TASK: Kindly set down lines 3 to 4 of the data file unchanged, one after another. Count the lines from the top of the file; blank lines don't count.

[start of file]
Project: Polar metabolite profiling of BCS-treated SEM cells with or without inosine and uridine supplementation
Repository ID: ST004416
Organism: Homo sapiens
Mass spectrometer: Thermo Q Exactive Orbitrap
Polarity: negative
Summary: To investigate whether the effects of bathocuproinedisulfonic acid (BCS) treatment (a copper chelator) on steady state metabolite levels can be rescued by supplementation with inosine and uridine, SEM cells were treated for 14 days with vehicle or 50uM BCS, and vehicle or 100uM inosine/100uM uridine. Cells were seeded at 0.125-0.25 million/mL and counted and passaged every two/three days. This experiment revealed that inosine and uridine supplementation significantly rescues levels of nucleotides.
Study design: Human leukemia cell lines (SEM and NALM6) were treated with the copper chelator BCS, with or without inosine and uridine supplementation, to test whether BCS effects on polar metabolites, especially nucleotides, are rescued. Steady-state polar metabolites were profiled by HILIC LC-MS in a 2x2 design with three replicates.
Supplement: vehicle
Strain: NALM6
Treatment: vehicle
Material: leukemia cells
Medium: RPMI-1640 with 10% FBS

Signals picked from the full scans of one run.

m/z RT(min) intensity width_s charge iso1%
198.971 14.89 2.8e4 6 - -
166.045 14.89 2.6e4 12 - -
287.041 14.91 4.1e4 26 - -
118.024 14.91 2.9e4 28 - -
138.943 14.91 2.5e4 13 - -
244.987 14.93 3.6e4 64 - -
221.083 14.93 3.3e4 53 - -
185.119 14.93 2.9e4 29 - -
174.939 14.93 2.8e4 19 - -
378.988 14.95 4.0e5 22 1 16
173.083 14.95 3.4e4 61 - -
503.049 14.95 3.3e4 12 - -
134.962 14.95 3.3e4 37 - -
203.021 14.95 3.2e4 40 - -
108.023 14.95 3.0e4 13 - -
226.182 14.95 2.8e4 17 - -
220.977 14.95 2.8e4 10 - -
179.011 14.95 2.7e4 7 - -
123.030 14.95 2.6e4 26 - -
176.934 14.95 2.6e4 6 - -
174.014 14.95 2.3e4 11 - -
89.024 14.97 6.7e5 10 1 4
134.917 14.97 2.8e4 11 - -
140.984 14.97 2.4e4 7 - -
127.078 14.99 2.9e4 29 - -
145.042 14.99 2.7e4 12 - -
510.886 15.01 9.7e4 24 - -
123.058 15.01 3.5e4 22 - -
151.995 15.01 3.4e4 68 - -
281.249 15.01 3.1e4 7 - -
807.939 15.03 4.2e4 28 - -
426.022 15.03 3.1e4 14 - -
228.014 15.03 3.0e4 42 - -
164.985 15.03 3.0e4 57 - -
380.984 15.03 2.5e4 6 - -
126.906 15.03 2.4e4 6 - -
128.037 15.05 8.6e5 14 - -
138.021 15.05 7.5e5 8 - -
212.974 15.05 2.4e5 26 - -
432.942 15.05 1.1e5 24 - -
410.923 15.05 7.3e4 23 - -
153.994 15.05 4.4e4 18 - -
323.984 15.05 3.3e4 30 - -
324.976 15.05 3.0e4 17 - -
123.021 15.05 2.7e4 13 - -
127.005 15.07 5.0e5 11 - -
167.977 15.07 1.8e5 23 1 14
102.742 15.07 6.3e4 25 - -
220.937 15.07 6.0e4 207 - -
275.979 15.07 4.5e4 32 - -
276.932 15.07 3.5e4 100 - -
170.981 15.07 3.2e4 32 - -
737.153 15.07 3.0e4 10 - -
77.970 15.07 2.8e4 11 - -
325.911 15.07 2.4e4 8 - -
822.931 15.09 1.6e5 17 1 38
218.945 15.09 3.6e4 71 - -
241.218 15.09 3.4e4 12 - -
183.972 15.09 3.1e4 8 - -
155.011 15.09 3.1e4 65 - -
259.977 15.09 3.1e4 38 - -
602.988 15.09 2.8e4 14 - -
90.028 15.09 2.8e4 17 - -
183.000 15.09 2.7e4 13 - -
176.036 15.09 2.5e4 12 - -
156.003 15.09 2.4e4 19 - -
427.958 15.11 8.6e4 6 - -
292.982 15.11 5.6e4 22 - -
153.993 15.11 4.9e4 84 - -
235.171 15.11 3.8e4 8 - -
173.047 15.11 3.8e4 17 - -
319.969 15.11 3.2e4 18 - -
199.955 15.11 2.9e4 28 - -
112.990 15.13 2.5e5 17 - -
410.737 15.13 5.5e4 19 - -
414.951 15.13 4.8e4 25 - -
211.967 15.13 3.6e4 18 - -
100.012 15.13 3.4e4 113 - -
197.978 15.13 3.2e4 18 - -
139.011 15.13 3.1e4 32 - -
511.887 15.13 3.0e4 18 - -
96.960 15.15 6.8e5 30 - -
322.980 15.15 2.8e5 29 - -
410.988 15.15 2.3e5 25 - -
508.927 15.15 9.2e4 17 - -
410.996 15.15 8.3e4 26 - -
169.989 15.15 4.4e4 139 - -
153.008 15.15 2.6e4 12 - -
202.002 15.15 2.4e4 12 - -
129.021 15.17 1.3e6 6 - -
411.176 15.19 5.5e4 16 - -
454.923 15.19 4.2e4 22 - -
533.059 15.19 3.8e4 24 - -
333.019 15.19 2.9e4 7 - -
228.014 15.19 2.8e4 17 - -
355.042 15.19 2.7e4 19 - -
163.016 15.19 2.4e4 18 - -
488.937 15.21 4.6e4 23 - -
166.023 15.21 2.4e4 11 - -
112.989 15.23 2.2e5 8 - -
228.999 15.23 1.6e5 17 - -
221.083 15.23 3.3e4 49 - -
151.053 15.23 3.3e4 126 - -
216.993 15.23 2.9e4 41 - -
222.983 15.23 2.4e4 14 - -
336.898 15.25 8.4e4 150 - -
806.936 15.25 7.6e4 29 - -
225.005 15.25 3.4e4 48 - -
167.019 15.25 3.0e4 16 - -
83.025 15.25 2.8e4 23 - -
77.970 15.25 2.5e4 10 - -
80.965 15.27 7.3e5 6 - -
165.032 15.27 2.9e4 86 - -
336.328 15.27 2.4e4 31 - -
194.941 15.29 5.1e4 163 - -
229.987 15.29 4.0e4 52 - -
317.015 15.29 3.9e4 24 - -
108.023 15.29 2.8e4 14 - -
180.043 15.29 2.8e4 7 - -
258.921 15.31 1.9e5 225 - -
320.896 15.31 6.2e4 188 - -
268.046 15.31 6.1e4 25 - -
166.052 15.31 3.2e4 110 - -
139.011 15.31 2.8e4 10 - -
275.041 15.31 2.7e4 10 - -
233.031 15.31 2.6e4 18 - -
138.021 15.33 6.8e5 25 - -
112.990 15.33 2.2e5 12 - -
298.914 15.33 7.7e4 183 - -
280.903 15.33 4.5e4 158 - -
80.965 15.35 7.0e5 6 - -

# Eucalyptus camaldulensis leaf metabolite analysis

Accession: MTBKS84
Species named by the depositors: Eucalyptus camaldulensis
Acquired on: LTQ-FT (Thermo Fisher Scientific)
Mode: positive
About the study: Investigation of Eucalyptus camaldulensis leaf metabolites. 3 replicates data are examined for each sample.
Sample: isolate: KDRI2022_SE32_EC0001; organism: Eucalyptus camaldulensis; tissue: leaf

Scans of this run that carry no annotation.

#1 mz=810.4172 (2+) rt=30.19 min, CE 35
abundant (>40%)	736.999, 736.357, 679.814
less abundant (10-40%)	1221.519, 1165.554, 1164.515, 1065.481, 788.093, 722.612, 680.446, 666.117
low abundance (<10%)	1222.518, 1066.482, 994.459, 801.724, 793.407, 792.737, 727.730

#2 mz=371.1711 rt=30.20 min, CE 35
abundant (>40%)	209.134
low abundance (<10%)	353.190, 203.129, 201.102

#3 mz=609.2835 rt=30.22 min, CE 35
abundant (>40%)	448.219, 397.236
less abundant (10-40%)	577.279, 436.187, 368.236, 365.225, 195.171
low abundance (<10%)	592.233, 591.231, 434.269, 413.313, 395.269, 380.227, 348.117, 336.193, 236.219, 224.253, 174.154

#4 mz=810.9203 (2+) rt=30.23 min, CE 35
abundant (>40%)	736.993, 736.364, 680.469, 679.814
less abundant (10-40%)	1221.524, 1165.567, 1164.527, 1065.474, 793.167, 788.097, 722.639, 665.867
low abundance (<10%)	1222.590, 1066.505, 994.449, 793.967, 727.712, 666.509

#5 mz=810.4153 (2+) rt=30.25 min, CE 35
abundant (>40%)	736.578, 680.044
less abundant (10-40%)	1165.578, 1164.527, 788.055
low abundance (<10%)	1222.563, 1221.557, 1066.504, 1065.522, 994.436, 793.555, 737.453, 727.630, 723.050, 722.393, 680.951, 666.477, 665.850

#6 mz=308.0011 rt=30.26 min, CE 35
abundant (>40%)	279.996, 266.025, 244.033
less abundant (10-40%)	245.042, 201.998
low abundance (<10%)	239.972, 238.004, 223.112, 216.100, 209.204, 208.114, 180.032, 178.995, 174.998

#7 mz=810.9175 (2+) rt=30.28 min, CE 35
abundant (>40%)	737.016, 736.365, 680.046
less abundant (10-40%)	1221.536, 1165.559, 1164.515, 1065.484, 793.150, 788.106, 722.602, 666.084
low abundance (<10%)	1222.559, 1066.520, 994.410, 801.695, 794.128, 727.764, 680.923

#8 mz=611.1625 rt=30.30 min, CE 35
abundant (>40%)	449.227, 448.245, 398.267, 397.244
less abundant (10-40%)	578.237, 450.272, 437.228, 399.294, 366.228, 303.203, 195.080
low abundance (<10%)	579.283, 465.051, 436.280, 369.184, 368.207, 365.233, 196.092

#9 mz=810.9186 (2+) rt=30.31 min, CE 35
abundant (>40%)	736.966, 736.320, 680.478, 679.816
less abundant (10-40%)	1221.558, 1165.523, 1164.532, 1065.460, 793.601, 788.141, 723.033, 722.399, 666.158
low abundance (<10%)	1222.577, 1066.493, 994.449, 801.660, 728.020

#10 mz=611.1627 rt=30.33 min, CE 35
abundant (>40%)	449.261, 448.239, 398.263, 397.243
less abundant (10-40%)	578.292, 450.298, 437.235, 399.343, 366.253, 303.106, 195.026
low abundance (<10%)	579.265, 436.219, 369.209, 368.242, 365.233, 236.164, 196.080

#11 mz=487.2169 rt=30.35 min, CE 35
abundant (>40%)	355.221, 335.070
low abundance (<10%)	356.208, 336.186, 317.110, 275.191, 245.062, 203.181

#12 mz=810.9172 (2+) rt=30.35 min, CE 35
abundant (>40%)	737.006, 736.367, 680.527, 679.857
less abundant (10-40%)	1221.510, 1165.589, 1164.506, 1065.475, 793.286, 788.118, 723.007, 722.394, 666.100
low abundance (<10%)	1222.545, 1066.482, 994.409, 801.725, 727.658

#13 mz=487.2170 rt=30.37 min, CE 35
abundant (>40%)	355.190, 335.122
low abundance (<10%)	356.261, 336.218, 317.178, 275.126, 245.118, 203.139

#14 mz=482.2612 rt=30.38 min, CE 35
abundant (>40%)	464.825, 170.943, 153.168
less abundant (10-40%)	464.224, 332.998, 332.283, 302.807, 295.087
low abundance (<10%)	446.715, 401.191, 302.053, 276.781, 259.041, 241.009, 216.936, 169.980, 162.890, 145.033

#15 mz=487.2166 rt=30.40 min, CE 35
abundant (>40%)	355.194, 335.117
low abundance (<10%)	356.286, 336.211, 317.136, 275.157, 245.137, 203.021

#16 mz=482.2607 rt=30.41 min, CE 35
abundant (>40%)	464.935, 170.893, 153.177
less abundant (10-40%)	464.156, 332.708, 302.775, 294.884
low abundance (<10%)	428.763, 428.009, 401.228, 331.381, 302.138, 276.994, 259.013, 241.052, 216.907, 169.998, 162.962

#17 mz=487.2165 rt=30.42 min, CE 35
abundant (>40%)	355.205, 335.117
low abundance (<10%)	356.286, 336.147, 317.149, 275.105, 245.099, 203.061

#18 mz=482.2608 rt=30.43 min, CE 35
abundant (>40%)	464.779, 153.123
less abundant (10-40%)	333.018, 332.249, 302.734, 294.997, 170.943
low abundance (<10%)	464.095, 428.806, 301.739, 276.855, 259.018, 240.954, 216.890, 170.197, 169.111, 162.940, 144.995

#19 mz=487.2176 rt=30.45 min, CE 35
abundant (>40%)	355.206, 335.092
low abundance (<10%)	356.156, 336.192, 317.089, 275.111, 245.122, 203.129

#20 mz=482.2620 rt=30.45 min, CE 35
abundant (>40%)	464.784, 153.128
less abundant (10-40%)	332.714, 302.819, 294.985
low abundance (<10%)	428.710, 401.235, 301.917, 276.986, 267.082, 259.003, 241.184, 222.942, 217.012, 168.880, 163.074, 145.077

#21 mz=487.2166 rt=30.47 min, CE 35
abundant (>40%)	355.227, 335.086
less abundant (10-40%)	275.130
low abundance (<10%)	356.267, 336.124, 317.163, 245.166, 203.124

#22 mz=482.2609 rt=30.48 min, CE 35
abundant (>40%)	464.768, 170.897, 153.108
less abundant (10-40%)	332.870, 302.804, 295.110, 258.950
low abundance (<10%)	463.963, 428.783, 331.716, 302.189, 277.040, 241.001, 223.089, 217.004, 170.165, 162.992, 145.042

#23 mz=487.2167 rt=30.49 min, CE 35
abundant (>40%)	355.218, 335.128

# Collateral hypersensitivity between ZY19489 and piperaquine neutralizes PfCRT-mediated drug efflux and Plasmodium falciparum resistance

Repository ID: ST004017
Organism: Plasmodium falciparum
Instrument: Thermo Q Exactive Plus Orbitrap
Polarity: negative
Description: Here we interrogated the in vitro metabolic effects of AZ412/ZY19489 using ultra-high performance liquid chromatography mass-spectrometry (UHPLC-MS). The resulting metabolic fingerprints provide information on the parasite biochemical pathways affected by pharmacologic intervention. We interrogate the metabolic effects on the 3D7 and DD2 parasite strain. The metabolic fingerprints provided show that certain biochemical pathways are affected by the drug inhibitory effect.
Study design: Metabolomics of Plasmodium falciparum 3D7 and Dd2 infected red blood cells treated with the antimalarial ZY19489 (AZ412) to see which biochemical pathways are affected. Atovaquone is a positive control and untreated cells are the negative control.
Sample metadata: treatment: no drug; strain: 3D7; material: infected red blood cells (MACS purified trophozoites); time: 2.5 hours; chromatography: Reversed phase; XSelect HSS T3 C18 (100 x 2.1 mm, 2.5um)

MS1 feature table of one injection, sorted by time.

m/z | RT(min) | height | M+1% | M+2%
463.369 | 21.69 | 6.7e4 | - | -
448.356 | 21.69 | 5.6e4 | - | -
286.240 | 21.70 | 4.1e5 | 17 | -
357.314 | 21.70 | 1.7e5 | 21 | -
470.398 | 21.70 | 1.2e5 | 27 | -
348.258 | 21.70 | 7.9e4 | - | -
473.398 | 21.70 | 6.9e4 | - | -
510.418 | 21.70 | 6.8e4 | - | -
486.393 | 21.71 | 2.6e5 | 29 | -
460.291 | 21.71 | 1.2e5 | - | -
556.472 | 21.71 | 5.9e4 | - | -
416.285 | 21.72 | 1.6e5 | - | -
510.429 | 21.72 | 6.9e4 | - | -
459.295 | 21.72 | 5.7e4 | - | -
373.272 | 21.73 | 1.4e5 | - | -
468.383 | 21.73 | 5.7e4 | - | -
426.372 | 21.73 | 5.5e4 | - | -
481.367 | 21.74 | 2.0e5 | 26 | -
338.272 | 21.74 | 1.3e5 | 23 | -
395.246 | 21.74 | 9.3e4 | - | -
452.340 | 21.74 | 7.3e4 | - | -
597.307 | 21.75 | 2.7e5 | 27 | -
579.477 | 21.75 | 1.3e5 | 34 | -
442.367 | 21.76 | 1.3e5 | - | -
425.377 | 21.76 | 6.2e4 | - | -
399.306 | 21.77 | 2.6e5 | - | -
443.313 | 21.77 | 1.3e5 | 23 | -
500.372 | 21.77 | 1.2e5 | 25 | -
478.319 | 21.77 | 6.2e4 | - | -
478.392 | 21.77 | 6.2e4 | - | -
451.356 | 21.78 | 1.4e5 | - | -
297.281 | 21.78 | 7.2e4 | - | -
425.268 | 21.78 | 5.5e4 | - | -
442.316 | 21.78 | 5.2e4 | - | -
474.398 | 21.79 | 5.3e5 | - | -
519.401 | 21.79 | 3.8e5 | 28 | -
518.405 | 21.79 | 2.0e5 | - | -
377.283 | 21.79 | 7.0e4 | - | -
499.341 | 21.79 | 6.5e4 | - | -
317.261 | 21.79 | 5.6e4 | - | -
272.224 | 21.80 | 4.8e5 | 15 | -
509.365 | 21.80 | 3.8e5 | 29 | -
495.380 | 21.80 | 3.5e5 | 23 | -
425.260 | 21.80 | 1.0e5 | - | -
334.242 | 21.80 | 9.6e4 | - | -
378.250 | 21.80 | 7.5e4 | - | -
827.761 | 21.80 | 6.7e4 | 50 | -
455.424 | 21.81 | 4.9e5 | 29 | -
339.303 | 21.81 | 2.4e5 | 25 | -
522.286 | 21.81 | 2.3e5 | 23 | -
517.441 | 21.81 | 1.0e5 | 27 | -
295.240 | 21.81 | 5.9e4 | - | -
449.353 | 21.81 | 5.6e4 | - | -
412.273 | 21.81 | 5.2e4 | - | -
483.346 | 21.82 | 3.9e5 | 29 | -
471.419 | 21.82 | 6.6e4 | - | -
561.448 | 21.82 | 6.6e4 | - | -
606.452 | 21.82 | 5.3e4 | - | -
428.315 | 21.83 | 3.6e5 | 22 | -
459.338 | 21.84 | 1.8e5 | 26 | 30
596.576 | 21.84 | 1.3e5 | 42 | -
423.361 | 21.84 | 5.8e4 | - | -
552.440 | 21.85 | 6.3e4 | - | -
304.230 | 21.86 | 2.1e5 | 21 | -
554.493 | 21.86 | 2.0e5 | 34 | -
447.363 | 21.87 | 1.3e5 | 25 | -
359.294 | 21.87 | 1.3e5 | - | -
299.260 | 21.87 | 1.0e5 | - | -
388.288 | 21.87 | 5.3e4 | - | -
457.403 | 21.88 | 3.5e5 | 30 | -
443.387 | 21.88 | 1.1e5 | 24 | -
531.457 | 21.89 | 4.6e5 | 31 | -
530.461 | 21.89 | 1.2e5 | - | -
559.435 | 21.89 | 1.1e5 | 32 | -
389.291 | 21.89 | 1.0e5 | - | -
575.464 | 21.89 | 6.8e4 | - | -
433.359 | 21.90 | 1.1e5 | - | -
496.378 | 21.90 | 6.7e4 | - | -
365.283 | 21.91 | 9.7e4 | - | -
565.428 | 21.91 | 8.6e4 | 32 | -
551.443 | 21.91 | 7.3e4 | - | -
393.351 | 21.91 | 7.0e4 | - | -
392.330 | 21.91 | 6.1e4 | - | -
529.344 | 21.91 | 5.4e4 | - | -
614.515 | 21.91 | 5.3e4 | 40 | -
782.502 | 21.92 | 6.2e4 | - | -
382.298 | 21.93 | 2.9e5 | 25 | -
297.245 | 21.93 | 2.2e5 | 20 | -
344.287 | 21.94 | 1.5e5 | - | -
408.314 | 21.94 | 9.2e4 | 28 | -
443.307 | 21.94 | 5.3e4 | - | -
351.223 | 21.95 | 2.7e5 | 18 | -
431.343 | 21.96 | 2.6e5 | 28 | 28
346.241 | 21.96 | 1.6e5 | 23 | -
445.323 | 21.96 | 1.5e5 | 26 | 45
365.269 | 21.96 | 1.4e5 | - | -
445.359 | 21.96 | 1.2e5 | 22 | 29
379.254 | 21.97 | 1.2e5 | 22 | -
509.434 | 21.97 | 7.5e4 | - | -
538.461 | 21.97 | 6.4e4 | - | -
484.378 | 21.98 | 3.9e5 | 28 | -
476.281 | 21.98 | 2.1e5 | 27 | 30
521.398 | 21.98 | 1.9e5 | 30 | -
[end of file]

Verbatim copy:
Organism: Homo sapiens
Mass spectrometer: Thermo Q Exactive Orbitrap